However, any cash transfer over $10,000 must be declared via a customs form when leaving the U.S. None of my sources filed any forms on their trips. In addition, GFA on the organization website denies using such means to carry funds to the field, saying (see the underlined sentence):
Obviously and by their own admission, GFA leaders did not follow this guideline.
Wanting to understand more about the law relating to cash transfers out of the country, I contacted by phone and email the media relations department of the Customs and Border Protection agency within the Department of Homeland Security. To the CBP media office, I posed the exact scenario just as the GFA students explained it to me. In response, a CBP spokesperson wrote in an email to describe the relevant U.S. law:
If an individual transports, attempts to transport, or causes to be transported (including by mail or other means) currency or other monetary instruments in an aggregate amount exceeding $10,000 (or its foreign equivalent) at one time from the United States to any foreign place, or into the United States from any foreign place, they must file a report with U.S. Customs and Border Protection (CBP).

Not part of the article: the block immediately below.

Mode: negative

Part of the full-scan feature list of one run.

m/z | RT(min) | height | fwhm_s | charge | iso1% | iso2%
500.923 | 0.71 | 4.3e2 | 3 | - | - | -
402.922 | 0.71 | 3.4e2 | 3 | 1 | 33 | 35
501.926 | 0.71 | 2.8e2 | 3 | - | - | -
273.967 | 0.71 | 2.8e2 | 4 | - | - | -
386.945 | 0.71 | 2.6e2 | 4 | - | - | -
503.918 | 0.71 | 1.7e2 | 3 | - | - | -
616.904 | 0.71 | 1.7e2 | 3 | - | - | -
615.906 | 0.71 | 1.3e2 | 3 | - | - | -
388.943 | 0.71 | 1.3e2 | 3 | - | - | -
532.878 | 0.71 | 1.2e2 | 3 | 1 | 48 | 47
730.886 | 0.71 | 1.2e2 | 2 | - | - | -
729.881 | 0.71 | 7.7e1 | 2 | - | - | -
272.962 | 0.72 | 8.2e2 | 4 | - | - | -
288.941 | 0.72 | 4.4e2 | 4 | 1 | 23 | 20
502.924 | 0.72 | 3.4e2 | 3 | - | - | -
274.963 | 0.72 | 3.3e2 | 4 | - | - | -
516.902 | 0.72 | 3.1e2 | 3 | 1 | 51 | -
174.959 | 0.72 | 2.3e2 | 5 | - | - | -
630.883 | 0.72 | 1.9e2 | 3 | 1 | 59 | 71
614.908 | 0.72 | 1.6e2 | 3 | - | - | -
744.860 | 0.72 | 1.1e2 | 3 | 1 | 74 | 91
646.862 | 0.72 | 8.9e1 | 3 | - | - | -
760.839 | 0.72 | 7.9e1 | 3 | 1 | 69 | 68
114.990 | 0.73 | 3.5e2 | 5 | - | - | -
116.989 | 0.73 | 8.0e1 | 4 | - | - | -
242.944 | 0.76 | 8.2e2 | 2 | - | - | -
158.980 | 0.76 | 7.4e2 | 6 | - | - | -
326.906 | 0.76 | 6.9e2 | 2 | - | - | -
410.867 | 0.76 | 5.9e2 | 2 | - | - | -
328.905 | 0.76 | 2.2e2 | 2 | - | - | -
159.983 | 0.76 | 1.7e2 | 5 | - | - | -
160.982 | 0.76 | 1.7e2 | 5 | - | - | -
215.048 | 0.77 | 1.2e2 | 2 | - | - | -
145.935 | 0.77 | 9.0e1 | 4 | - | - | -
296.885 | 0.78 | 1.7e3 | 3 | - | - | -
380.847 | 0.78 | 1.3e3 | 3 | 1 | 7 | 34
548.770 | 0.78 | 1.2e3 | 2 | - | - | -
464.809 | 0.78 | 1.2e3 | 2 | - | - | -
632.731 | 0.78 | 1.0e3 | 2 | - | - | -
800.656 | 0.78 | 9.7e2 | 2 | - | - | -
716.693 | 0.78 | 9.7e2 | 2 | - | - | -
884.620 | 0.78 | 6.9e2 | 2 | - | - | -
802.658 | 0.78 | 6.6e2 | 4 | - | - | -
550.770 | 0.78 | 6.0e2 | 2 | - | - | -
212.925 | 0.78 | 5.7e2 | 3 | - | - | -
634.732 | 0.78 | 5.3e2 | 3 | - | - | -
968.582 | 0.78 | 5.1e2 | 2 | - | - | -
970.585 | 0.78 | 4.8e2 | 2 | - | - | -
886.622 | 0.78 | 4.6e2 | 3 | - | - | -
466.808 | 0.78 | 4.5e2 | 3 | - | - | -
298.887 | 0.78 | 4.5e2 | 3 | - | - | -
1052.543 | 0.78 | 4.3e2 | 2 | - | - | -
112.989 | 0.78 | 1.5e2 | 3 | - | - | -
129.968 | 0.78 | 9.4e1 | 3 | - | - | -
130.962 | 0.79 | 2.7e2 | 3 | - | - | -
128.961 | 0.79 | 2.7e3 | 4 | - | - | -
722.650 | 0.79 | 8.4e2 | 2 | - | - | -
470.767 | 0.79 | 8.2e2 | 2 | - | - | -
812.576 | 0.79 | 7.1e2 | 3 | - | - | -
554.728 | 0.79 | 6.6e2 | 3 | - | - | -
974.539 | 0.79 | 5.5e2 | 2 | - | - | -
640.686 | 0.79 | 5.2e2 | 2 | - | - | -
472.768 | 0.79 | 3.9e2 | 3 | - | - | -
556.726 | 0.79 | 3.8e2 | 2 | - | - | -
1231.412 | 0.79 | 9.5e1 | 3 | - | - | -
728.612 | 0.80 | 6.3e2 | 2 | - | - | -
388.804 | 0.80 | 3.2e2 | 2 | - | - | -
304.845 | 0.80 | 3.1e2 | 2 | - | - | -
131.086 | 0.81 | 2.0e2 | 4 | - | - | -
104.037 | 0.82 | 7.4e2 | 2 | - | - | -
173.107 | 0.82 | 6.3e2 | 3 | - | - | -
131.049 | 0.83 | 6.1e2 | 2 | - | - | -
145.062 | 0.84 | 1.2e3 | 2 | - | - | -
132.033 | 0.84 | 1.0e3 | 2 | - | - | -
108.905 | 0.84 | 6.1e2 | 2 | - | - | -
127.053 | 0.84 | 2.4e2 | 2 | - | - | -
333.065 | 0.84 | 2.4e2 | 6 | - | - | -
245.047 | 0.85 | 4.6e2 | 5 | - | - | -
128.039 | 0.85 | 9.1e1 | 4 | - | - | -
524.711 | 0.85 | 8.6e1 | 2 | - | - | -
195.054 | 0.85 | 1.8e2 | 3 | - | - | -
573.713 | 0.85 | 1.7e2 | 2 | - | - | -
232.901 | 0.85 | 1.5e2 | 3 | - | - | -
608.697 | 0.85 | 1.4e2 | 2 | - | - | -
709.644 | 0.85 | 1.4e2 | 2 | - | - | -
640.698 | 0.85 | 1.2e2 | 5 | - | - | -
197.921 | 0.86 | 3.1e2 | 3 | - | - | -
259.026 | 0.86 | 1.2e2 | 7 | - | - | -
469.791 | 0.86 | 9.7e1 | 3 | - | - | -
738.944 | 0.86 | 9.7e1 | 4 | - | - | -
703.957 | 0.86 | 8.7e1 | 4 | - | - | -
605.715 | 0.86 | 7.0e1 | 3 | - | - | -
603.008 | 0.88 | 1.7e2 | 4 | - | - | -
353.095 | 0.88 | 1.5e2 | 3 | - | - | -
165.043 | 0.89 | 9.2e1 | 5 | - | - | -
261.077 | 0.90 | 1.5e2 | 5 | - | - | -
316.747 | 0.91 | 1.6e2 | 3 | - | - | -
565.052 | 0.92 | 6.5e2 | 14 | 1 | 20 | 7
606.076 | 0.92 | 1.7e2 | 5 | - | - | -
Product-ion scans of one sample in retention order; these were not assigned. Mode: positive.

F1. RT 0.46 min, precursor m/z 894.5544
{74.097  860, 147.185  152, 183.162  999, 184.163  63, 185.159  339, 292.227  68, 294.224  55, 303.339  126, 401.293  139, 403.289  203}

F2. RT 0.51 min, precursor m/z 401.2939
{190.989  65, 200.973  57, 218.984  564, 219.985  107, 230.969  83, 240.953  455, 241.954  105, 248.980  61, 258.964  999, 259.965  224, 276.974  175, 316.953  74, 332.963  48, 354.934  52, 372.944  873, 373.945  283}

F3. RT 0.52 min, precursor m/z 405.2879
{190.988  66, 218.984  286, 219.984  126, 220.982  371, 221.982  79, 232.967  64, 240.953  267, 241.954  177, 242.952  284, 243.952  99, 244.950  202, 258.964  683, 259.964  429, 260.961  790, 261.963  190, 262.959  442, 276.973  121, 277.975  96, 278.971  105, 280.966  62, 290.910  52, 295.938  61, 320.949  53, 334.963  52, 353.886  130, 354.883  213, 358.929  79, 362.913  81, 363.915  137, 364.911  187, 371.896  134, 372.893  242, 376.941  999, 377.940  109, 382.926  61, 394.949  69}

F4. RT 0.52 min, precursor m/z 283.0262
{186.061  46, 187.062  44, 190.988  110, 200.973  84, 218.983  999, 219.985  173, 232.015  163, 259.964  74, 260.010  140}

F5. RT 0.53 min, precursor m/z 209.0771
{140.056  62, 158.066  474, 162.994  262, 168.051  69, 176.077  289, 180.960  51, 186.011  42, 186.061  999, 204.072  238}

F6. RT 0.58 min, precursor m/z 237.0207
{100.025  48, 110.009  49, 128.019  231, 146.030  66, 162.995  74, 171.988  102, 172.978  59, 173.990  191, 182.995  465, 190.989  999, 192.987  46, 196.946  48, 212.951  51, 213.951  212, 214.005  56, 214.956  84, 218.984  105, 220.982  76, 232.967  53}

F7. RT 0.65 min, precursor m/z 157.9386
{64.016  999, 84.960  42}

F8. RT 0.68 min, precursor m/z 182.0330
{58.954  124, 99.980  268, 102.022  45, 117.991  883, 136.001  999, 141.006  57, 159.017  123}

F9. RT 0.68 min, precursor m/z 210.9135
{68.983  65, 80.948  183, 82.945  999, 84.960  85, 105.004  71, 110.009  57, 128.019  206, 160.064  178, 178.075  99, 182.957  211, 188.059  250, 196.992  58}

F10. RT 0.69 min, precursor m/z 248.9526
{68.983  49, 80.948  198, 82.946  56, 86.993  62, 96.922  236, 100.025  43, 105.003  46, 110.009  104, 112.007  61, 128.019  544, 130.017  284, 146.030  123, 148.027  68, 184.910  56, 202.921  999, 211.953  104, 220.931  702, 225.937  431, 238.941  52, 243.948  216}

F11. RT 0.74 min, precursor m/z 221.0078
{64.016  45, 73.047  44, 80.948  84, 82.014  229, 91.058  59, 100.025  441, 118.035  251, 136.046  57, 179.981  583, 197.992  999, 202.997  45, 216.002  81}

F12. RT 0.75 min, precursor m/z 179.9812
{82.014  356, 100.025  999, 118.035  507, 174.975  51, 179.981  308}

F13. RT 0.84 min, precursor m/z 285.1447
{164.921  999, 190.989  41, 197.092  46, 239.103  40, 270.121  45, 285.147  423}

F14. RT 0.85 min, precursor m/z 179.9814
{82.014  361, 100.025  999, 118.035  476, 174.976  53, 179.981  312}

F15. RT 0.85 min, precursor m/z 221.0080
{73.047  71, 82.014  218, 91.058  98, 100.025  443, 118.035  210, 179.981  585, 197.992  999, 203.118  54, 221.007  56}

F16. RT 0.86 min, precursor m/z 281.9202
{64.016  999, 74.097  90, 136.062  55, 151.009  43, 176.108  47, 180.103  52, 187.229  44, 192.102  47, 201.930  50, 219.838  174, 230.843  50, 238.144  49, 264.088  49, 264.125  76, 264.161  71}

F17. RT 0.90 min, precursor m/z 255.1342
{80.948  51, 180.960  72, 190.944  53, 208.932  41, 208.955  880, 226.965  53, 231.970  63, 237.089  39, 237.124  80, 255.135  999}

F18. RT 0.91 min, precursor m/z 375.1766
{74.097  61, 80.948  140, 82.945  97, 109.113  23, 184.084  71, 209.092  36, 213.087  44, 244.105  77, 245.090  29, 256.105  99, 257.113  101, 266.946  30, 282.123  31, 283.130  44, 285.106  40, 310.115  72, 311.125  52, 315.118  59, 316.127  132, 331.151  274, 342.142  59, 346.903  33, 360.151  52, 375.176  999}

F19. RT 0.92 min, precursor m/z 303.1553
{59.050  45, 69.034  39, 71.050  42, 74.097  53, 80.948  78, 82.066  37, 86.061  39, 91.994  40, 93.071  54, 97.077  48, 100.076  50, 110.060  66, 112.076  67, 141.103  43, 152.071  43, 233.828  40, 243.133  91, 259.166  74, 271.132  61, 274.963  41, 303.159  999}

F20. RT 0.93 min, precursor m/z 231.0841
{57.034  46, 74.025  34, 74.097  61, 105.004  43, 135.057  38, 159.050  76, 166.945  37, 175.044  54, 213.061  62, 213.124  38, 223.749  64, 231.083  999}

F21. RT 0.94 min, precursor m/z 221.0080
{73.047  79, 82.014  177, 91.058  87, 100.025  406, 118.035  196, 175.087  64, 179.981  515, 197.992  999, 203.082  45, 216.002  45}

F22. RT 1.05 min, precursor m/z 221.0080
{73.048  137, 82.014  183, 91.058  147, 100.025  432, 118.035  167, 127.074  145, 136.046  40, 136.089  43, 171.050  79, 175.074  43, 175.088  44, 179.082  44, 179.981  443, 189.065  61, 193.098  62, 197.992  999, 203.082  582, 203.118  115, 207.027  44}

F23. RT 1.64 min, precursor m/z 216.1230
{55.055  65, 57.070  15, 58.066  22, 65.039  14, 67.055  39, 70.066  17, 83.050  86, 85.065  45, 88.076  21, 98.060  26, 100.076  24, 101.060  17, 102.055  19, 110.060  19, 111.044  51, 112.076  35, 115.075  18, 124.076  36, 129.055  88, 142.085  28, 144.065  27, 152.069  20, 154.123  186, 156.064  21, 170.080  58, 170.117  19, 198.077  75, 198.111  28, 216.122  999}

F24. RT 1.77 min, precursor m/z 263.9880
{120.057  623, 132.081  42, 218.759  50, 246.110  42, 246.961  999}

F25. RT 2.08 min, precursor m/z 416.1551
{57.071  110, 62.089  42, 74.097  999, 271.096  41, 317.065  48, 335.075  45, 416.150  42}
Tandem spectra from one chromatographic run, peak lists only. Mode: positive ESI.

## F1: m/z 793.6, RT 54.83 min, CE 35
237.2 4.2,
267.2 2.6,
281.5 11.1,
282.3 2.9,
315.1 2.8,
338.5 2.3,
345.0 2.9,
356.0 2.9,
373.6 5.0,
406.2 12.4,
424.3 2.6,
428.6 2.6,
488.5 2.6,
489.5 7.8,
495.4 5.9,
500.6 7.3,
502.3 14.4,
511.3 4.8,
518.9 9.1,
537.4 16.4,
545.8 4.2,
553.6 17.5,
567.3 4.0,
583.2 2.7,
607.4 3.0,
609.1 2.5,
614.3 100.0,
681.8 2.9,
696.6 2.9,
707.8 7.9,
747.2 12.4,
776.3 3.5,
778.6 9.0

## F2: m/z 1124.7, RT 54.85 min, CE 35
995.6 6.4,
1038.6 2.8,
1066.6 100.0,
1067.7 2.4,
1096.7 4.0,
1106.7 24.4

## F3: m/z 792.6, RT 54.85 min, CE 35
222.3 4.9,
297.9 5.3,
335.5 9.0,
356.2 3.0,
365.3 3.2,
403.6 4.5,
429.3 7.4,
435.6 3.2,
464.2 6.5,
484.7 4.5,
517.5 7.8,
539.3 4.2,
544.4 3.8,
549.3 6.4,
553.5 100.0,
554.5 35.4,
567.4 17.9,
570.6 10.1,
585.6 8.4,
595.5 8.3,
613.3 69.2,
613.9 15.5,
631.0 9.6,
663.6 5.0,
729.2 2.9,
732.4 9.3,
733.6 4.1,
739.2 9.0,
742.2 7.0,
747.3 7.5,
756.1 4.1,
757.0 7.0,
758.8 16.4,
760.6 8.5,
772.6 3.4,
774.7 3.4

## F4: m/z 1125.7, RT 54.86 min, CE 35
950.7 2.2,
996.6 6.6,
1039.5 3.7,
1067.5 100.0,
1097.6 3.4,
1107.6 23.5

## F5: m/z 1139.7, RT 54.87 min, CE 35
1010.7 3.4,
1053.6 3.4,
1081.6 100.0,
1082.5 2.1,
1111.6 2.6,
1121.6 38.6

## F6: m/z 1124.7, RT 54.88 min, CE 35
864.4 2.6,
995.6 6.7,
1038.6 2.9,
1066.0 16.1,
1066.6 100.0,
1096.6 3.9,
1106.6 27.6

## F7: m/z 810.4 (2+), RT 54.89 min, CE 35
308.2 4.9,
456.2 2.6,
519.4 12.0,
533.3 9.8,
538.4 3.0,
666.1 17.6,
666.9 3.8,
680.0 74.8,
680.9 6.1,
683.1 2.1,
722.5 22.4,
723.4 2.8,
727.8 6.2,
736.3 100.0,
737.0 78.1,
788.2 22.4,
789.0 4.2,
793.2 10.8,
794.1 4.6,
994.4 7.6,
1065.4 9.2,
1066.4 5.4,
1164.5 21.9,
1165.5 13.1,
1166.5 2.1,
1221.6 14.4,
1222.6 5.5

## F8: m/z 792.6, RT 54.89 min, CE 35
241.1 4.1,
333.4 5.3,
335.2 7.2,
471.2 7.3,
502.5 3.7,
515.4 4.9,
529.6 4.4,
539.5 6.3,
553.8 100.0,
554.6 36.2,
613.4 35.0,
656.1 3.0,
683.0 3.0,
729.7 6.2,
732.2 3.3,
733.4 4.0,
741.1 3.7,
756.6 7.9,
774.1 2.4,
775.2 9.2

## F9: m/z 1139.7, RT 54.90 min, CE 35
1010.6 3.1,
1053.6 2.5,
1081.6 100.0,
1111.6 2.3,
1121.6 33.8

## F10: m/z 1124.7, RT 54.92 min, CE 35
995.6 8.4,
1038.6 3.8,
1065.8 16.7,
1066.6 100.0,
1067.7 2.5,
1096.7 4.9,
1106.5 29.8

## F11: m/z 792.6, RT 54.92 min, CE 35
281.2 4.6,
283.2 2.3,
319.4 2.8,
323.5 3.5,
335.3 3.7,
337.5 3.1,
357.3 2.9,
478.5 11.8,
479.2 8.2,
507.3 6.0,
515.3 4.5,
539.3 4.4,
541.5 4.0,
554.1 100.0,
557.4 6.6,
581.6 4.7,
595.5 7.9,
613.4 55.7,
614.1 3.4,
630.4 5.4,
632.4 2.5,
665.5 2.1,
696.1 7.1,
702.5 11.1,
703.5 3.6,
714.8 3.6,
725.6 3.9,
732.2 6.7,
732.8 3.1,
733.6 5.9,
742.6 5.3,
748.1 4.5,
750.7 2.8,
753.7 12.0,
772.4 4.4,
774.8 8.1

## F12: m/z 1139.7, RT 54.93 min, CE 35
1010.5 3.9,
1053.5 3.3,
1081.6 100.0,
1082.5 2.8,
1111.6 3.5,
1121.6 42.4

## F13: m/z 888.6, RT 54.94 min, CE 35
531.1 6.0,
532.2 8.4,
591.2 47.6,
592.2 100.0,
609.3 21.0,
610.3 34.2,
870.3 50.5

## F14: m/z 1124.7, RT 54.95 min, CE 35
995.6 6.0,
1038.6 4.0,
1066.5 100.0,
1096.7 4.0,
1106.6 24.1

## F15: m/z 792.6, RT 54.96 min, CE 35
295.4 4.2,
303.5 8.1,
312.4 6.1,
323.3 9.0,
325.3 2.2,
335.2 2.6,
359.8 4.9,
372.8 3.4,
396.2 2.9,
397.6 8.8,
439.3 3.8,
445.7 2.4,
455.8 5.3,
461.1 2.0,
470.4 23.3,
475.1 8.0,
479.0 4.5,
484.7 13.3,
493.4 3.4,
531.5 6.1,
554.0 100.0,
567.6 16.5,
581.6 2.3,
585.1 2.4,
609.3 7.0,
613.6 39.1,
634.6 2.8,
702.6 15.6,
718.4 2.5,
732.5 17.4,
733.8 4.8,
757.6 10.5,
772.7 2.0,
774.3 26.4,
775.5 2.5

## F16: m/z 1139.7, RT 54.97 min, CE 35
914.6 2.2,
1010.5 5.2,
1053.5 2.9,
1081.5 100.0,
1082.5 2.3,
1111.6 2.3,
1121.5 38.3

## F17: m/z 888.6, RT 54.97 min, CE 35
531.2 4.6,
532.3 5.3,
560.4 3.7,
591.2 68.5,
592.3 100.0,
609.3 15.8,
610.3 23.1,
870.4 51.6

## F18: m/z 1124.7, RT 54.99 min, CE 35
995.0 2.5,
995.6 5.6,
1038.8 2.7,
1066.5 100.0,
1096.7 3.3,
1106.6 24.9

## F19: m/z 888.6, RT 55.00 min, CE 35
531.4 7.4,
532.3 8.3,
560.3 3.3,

This requirement is cited in 31 USC 5316; 31 C.F.R. 103.23 and the Bank Secrecy Act (BSA) of 1970, which identifies the source, volume, and movement of currency and monetary instruments being transported into or out of the United States or being deposited in financial institutions. The BSA aids law enforcement officials in the detection and investigation of criminal, tax, and regulatory violations.
CBP widely publicizes the currency reporting requirements on its website and through other means in order for travelers to be aware of the requirement to file a FinCen Form 105, Report of International Transportation of Currency or Monetary Instruments (CMIR). If unreported currency or monetary instruments are discovered on a person or in his carry-on luggage while boarding a departing aircraft this would constitute a CMIR violation.
Dividing currency amongst travelers requires the filing of a CMIR for the entire amount as intentionally aggregating currency exceeding $10,000 to evade reporting is against the law.
As a result of international drug trafficking, the United States and much of the world strengthened currency reporting requirements by enacting laws to counter money laundering schemes such as “Smurfing”. Smurfing is a form of structuring, or dividing large amounts of currency or monetary instruments between individuals within an organization, with each person or package carrying an amount under $10,000 to circumvent reporting requirements. Structuring, including “smurfing”, is a violation of 31 USC 5324. (emphasis added)